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Shanghai Arch Psychiatry. 2013 Jun;25(3):141-8. doi: 10.3969/j.issn.1002-0829.2013.03.003.

Case-control study of error-related negativity among males with heroin dependence undergoing rehabilitation.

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Shanghai Mental Health Center, Shanghai Jiao Tong University School of Medicine, Shanghai, China.


in English, Chinese


There were 1.2 million registered heroin users in China by the end of 2011, but little research in the country has focused on the neuropsychological functioning of these individuals.


Assess error-related negativity (ERN) - an important indicator of high-level cognitive functioning - among males with heroin dependence undergoing rehabilitation.


Twenty male patients in a rehabilitation center who met DSM-IV criteria for heroin dependence and 15 healthy male controls completed 800 trials of Erikson flanker tasks to provoke ERN waves on the 32-electrode electroencephalograph (EEG) when erroneous responses are induced by presenting incongruent flankers around the target stimulus. Mean error rates and reaction times for the task, and the amplitude and latency of crude ERN waves and standardized ERN waves (created by subtracting the wave for correct responses from that for incorrect responses) at three frontal midline EEG electrodes (Fz, FCz, and Cz) were compared between patients and controls.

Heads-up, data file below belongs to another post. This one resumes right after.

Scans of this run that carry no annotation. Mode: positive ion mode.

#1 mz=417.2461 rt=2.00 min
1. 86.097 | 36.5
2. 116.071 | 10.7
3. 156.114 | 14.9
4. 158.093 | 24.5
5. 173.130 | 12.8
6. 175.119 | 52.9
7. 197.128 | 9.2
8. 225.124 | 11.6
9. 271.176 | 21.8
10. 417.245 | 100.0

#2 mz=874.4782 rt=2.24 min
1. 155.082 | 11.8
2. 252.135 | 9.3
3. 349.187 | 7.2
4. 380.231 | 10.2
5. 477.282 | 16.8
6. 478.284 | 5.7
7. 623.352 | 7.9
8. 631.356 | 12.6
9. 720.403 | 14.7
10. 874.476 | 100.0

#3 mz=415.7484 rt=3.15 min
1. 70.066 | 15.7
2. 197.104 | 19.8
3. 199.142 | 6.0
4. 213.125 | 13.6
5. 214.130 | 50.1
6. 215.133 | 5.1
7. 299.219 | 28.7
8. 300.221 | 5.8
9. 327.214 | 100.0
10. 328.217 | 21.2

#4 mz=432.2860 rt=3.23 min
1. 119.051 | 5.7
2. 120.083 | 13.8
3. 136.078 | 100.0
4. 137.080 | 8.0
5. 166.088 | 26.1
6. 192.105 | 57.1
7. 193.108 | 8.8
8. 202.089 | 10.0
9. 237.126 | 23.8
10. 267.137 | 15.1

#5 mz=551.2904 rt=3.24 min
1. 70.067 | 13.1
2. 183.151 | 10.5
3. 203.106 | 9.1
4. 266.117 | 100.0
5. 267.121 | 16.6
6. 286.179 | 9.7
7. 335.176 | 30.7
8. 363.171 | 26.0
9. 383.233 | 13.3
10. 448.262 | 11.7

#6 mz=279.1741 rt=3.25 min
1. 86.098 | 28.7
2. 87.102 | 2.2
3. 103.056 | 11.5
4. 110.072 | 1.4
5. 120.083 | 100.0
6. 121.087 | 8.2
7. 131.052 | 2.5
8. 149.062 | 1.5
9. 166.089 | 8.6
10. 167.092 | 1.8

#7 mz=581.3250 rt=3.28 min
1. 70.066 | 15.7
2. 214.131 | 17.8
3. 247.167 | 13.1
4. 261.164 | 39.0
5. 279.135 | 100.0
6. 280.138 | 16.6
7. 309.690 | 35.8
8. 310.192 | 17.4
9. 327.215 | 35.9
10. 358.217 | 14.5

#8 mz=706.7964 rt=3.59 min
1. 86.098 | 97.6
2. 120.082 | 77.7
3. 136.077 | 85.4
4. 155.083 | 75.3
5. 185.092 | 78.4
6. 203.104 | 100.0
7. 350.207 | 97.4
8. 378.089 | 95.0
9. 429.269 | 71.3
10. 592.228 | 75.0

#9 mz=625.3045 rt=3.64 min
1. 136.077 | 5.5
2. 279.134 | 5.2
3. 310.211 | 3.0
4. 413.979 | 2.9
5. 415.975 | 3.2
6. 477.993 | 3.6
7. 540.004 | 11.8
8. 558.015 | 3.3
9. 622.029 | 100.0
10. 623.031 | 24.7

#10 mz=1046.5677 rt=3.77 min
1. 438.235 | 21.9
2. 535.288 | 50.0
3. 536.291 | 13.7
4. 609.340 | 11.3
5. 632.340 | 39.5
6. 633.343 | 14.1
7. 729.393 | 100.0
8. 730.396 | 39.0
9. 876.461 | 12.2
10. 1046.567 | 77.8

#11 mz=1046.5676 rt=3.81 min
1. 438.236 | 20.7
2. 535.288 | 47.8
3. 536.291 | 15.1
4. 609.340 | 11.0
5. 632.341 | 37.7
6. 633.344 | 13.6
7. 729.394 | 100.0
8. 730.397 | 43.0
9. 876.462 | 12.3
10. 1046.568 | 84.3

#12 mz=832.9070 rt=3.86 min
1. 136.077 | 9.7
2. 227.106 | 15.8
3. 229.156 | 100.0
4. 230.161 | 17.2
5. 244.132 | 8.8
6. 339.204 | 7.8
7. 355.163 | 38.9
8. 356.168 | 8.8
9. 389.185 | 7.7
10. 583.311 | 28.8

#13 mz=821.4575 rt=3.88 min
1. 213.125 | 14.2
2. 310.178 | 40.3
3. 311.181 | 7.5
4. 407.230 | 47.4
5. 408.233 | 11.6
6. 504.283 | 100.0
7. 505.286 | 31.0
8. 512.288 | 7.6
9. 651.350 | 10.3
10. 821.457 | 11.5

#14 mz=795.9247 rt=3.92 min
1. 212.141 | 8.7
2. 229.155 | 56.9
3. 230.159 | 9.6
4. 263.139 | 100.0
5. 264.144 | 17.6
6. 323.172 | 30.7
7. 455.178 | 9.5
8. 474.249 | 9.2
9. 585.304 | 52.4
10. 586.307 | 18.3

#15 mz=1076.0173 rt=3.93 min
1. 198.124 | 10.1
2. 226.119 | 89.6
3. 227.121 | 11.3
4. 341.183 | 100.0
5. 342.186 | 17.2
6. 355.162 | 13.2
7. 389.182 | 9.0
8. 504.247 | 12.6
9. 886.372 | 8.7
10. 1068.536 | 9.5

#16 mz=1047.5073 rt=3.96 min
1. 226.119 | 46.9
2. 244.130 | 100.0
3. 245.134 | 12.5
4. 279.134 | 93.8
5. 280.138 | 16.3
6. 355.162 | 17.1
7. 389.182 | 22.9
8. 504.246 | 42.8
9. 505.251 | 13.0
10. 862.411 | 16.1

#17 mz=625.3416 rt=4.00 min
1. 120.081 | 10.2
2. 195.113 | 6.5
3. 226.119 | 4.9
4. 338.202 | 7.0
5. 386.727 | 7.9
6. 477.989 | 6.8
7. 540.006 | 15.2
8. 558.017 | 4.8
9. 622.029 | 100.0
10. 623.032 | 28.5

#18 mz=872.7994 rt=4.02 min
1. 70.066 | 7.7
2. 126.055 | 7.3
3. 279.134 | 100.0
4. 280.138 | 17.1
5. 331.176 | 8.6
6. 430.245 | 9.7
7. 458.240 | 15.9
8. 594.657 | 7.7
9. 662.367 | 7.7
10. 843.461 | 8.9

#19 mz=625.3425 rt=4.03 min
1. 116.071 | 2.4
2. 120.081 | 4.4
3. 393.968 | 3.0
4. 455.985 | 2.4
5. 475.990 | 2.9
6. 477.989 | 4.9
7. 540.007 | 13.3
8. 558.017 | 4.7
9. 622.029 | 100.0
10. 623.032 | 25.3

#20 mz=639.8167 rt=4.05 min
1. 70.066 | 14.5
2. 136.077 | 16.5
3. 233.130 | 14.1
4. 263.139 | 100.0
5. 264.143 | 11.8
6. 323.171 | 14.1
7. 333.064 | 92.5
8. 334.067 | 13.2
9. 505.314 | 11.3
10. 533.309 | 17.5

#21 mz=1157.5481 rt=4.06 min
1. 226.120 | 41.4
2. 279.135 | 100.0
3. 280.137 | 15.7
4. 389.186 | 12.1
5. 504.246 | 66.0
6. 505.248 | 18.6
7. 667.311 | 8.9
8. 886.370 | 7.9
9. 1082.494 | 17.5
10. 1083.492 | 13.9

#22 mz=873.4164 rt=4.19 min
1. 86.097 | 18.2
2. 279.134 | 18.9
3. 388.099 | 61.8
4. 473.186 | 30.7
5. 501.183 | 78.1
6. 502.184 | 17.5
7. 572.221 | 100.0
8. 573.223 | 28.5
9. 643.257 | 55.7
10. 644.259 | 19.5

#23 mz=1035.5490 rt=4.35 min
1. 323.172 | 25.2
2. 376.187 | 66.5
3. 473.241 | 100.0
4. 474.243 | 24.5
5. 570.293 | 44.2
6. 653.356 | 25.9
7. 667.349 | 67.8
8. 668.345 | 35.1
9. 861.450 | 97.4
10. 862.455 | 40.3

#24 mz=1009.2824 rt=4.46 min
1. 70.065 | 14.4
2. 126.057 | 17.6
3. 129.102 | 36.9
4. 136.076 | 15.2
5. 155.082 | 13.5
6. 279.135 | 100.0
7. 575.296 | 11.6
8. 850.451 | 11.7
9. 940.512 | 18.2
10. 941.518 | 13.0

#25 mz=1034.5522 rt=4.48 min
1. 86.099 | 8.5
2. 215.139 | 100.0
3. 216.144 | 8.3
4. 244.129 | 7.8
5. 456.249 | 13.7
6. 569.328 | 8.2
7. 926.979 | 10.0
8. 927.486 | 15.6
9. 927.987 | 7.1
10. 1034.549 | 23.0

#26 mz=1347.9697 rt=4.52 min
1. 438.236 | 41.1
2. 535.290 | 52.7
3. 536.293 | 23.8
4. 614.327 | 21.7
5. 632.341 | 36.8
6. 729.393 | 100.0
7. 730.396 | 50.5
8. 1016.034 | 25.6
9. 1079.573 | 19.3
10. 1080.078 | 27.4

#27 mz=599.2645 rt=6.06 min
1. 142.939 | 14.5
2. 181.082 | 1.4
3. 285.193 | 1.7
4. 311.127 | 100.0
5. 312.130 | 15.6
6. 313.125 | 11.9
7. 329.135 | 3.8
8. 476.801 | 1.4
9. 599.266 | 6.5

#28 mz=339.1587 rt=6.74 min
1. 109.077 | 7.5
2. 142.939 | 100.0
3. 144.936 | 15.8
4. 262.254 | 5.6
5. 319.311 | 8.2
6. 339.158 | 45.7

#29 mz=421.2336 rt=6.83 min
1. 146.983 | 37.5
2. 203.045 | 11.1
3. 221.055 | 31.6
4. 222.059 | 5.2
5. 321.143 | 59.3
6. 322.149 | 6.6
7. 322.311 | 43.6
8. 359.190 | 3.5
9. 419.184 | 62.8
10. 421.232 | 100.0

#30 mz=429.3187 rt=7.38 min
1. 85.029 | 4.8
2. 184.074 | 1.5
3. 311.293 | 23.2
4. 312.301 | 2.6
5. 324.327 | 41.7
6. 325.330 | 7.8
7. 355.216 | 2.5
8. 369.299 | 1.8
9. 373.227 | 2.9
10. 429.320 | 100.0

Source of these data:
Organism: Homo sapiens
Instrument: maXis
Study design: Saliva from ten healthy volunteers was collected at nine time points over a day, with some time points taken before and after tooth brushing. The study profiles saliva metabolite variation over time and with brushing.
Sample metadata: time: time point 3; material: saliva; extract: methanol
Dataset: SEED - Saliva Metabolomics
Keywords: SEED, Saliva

There was no significant difference in error rates between patients and controls but the reaction times for both erroneous and correct responses were shorter in patients than controls. The amplitude of both crude and standardized ERN waves was lower in patients than controls, but this difference became non-significant after adjustment for the lower educational level in the patient group. The latency of the peak value in both the crude and standardized ERN waves was significantly shorter in the patient group; this difference remained significant after adjustment for educational level. There was a significant correlation between the negative amplitude of the standardized ERN wave and the duration of heroin use.


These findings suggest impaired impulse control and abnormal error-monitoring functions in persons with a history of heroin dependence and add to the growing literature on the neurological mechanisms related to cognitive dysfunction in individuals with addictive disorders.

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